The checkout is the end goal of your entire marketing effort. All the time and money you’ve sunk into your business leads to this point. No one likes having to jump through a bunch of hoops to make a purchase, especially on mobile. In addition to being inconvenient, it gives the customer more time to think twice about buying. Any hitch in the process could mean the loss of a conversion.

Everyone is familiar with Amazon’s famous 1-click option. While your checkout doesn’t need to be that simple, there are many things you can do to make it more straightforward.

Start by removing all potential distractions like the navigation bar or unnecessary links. Next, create your forms with only the bare essential fields. For example, if you are selling e-books, there is no reason to get shipping information or anything related to a physical address. The last thing you want to do is waste your customers’ time.

Avoid long, one-page checkout processes as they could be intimidating to the user. Split it up into different pages. You might also consider using a visual progress indicator to let customers know how close to completion they are.  

Another thing you can do to speed up the process is offering customers the option to use PayPal or Google Wallet on your website.

A big roadblock in the checkout process can be the need to register on an e-commerce website. This can shy people away because they know as soon as they sign up, they will more than likely get bombarded with email spam. In fact, research indicates that 23 percent of users will abandon their shopping cart if they have to create a new account.

Checkout options should be easy across the board. They should be even easier on mobile.

Add Coupon Codes to the Mix

Online shoppers today love coupons. In fact, a recent study found that 96 percent of Americans plan to use their mobile devices in search of better retail bargains.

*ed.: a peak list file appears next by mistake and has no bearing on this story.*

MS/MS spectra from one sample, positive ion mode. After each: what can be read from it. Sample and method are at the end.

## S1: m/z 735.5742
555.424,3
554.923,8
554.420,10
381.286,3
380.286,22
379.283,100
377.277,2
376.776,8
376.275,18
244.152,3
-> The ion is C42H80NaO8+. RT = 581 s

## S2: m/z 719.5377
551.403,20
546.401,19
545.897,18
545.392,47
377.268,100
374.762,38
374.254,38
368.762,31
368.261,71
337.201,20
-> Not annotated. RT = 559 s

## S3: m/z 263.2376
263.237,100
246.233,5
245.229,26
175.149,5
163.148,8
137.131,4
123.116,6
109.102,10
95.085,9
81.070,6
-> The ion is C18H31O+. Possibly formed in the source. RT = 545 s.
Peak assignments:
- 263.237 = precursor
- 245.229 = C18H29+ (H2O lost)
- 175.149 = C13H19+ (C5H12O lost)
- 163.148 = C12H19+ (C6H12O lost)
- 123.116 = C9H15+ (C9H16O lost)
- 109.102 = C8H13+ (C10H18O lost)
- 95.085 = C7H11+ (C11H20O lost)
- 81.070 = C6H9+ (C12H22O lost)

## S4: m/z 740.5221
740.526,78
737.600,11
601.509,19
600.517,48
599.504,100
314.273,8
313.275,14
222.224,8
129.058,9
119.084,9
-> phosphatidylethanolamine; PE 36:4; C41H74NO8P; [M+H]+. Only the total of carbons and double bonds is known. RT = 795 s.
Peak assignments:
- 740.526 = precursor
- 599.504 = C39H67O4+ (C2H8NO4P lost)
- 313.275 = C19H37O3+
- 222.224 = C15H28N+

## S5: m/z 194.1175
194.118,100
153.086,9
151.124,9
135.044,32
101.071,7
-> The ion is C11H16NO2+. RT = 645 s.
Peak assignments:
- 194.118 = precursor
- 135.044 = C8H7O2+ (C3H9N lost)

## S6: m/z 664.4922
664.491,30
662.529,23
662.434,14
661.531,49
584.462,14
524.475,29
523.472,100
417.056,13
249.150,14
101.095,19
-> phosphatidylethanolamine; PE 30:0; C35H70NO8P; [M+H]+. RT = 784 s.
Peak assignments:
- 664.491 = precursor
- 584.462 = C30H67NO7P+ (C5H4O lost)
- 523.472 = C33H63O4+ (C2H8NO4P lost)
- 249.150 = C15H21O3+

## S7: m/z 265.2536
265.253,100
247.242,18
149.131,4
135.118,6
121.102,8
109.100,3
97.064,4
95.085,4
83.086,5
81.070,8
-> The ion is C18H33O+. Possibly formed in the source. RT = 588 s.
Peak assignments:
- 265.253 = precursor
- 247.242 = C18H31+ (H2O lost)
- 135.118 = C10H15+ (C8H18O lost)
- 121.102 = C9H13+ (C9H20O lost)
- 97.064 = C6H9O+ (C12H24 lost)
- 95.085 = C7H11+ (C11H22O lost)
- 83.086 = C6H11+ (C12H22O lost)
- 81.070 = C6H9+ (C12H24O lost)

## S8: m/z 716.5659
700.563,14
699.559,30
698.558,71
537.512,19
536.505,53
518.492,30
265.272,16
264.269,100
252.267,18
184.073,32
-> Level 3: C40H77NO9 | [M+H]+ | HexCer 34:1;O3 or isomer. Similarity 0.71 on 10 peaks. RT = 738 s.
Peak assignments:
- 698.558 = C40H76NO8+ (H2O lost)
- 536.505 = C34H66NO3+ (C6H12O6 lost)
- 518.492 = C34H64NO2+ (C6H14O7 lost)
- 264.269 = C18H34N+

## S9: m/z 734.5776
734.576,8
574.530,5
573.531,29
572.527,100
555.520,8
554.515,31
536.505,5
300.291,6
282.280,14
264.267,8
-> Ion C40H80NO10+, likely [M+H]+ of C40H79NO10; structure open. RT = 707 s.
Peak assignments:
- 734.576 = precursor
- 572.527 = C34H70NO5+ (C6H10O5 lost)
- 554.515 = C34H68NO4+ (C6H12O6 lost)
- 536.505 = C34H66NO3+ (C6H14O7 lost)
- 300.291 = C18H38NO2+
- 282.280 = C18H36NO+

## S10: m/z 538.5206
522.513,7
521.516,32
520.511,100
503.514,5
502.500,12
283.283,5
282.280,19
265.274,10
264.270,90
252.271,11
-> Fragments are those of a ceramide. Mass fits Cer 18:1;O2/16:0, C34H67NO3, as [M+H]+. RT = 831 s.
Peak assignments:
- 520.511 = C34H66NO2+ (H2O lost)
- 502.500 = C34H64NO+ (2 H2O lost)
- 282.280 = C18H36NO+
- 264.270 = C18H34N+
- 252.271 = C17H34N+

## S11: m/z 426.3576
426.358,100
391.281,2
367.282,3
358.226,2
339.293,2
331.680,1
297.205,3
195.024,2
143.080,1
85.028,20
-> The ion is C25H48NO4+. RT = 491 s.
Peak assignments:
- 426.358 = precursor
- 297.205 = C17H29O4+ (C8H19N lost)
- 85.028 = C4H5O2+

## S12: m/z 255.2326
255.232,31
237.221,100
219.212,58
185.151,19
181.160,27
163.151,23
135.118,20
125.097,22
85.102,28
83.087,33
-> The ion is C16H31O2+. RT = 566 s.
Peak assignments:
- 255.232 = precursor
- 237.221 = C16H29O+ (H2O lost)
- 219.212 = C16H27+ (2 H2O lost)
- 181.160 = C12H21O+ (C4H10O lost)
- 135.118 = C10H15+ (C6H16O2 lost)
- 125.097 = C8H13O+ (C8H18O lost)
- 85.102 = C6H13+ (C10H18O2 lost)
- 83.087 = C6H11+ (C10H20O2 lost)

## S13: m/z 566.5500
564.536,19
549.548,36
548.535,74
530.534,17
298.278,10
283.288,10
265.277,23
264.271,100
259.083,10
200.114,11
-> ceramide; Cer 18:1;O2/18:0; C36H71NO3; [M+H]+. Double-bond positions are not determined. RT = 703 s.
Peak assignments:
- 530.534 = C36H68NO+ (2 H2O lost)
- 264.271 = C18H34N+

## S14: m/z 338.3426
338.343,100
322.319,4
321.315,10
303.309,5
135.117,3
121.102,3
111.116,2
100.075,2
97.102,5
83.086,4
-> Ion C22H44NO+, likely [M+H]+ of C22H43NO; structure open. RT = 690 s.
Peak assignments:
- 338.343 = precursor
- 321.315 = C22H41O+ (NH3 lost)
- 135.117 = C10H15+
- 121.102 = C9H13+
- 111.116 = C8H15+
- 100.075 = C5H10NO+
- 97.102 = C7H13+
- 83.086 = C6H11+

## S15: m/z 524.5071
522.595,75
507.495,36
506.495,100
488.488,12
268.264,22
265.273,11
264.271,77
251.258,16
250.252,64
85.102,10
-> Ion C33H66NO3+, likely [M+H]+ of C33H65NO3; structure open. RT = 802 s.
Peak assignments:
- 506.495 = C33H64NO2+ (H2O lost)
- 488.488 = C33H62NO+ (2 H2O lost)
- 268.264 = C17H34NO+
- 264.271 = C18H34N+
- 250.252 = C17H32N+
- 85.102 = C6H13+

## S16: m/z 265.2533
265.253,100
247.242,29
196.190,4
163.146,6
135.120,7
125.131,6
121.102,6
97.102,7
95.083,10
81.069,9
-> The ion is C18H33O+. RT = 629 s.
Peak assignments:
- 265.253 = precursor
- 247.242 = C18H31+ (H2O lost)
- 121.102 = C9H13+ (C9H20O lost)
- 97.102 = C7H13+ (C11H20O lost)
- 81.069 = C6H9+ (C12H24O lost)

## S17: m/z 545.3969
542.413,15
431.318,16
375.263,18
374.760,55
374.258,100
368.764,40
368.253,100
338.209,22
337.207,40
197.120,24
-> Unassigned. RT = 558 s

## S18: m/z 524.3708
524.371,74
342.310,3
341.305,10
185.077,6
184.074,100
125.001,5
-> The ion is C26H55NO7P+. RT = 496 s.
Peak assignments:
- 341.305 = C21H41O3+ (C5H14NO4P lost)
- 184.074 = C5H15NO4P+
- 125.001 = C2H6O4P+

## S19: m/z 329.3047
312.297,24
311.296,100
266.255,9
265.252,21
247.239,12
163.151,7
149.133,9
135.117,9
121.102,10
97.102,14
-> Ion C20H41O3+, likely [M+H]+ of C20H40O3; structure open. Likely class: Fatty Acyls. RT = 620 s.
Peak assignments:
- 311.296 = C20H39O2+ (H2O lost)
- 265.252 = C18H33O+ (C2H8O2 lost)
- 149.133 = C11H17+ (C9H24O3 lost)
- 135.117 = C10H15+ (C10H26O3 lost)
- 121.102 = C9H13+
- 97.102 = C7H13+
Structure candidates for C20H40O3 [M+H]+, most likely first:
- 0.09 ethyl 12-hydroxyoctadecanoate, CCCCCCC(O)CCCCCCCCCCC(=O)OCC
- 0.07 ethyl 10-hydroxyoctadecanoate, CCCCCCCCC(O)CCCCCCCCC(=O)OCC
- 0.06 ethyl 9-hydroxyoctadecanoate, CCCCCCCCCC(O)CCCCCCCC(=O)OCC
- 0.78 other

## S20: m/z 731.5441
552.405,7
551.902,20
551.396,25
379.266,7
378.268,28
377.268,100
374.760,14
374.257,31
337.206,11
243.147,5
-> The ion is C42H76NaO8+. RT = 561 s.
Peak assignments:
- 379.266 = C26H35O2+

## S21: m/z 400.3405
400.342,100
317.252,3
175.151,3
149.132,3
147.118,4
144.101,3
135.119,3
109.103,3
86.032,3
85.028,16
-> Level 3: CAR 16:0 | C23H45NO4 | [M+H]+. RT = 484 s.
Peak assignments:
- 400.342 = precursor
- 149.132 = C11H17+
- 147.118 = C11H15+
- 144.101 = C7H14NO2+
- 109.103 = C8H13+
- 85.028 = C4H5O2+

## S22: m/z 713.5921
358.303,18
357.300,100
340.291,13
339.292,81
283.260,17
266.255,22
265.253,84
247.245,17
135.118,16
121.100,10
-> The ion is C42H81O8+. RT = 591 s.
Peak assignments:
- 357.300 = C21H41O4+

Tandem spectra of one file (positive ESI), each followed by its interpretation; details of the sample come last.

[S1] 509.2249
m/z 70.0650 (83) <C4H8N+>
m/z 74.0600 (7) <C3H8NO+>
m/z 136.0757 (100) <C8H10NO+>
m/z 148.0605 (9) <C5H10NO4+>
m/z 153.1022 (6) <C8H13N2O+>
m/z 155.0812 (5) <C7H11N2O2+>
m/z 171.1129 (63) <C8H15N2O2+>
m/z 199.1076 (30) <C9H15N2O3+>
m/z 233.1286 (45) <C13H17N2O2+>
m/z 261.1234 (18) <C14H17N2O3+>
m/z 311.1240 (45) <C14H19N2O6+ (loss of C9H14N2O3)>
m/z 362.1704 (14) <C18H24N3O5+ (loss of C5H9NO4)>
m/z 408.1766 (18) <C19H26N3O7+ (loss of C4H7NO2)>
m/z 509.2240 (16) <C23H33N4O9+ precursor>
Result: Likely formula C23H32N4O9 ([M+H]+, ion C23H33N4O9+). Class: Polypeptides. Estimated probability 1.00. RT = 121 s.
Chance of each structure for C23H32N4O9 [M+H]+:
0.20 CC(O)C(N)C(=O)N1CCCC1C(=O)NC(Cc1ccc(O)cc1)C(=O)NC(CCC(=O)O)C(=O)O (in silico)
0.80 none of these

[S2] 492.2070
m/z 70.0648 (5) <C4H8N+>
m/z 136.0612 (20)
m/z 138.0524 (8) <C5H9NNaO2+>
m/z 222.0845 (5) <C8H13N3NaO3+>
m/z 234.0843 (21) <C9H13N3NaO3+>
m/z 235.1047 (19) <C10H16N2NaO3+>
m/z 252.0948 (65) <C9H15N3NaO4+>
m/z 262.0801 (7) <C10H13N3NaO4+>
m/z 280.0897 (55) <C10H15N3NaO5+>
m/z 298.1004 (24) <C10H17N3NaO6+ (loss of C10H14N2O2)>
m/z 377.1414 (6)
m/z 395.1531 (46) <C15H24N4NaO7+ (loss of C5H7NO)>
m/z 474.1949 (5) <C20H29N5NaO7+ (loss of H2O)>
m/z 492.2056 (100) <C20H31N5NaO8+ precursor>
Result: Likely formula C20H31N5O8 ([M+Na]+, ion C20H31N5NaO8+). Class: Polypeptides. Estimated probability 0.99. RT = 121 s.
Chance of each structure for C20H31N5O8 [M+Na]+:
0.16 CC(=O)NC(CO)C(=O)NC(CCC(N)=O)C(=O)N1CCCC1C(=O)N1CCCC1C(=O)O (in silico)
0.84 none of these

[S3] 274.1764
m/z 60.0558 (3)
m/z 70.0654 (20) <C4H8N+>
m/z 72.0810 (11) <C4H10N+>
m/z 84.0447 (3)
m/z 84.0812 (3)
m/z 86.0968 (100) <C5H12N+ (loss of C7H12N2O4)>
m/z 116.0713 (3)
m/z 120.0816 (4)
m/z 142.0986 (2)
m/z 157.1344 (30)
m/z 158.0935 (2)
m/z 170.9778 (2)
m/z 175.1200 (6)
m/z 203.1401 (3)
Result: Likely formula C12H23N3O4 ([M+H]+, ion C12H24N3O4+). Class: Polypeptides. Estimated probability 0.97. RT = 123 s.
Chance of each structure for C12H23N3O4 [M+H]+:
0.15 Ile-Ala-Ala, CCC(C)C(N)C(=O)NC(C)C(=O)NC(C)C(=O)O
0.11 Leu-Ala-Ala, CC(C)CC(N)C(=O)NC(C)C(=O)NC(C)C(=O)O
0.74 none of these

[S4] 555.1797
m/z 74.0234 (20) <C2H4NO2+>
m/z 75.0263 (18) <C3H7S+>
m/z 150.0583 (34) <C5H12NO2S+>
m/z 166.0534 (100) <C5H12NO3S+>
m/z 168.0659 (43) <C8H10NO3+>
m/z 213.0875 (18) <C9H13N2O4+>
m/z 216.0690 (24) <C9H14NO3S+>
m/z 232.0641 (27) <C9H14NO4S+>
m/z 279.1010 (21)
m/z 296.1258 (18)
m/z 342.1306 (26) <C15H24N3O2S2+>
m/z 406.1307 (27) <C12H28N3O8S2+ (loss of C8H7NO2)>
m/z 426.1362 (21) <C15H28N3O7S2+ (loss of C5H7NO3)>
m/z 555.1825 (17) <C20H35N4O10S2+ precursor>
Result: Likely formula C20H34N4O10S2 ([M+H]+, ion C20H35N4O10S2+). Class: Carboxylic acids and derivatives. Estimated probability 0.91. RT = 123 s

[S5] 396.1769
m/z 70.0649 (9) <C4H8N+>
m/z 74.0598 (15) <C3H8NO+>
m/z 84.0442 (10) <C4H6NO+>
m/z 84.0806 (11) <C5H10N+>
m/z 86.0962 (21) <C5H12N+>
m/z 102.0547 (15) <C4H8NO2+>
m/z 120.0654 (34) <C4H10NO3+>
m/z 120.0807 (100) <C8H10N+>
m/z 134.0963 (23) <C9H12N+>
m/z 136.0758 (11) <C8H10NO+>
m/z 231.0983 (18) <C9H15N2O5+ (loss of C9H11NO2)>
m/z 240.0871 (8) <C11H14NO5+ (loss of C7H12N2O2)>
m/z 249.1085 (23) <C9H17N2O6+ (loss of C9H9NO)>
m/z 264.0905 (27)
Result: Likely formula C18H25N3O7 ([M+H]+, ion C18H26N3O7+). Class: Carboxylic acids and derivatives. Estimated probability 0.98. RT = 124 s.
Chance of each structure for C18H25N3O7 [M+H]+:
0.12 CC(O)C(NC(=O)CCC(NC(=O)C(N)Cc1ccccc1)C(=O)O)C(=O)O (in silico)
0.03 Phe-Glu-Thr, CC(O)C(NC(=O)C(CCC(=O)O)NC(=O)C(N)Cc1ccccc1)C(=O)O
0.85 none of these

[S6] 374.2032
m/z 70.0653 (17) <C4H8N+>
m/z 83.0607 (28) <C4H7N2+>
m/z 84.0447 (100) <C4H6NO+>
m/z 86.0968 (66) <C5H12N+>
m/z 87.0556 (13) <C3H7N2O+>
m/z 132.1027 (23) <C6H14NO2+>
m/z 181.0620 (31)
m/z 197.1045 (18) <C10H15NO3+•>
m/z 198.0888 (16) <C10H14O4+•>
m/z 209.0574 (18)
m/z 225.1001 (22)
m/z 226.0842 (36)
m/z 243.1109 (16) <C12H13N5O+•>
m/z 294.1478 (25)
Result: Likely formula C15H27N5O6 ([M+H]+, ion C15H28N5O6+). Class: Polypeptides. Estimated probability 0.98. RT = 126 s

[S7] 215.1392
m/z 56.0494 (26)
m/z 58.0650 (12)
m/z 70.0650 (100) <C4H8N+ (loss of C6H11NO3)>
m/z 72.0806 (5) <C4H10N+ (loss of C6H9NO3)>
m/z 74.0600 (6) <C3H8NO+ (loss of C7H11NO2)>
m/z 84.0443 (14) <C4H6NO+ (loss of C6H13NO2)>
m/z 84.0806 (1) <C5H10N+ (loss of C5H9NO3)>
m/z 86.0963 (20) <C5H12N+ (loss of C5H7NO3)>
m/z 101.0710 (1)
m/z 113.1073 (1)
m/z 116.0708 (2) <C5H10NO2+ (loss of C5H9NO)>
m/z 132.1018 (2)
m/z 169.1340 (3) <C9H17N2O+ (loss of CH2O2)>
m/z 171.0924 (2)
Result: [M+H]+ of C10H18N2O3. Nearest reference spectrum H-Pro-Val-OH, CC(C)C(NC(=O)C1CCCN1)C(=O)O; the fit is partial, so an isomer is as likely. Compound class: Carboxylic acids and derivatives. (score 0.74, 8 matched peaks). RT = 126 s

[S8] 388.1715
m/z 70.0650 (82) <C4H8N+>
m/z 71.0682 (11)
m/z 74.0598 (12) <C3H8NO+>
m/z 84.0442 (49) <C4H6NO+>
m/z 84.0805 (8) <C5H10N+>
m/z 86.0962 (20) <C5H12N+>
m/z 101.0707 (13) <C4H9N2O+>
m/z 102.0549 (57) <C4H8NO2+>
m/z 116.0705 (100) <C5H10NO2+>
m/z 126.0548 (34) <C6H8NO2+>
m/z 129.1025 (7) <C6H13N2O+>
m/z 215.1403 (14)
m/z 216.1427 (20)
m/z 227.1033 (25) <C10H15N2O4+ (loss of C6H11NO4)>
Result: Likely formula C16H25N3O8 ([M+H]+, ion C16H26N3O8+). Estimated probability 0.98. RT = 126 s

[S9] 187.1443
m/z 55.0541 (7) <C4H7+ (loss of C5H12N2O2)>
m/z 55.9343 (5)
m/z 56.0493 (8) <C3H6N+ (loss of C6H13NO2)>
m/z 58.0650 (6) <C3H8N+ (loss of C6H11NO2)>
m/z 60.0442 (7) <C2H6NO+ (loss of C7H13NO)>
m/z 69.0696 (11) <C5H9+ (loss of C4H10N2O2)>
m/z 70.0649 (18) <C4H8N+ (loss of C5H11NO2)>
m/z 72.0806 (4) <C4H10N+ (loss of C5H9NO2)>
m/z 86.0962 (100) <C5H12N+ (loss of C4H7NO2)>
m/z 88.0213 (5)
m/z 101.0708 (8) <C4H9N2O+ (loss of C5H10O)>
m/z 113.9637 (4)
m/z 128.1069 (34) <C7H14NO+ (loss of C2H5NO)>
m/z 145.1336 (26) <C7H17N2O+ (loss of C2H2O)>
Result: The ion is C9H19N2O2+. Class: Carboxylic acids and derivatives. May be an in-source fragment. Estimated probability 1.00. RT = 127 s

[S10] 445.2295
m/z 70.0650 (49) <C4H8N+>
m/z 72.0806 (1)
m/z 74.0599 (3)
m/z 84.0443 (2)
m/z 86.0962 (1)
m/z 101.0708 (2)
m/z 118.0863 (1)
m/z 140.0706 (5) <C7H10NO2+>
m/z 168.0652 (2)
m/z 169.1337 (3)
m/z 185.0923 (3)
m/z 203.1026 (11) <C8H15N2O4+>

There are many benefits to implementing coupon codes into your mobile strategy. For one, they are very easy to deliver. Try incorporating them into your sign-up process. Once a visitor is registered, send out coupon codes via email or text message.

Secondly, you can get great analytics from mobile coupons. If you use a tool like GR2COUPON, you can do everything from coupon creation to viewing in-depth data on how well they perform.

Based on your findings, you can tweak all sorts of elements like the color or copy to pinpoint what your target audience is most receptive to.

Once you find the perfect balance, coupons can do wonders to make you stand out amongst competitors while providing incentives for consumers to make repeat purchases.

Never Stop Testing

The mobile landscape is still changing and consolidating. The name of the game is presenting a customer-centric experience in way that builds trust, and ultimately, brand loyalty. Therefore, you need to always be looking for ways to tweak your approach accordingly.

Some strategies that worked wonders one day, may be completely obsolete the next. With this in mind, you need to be testing and backing up each move you make with data-driven results.

Not all devices are created equal. Each can have very different hardware capabilities and limitations. This includes things like speed, resolution, memory, or physical interface. Testing each and every type of device and browser should be a priority to make sure your content meshes well.

To test a range of devices, Mobile Phone Emulator is a free tool that lets you see what your material looks like on the iPhone, HTC, LG, BlackBerry, and Samsung.

Mobile Phone Emulator

You’ll also want to continually test different browsers. Cross Browser Testing lets you examine how your platform looks and performs on over 130 browsers across 25 different operating systems.

Cross browser testing

The last thing you want is to release your website or content without it being properly groomed for certain devices. As previously stated, mobile users can be very impatient. Accommodation is expected these days and can play a major role in building relationships between you and your customers.

Parting Words

Mobile marketing is the present, and the future. If you haven’t already, now is the time to get on board and strap in for the long haul. In this day and age, shying away from mobile options can lead to the death of your businesses. At the end of the day, it’s all about getting your brand in front of as many eyes as possible, and, like it or not, most of those eyes are glued to mobile devices.

Author : Harsh Agrawal

Source : https://www.searchenginejournal.com/5-tips-navigating-constantly-moving-mobile-market/185047/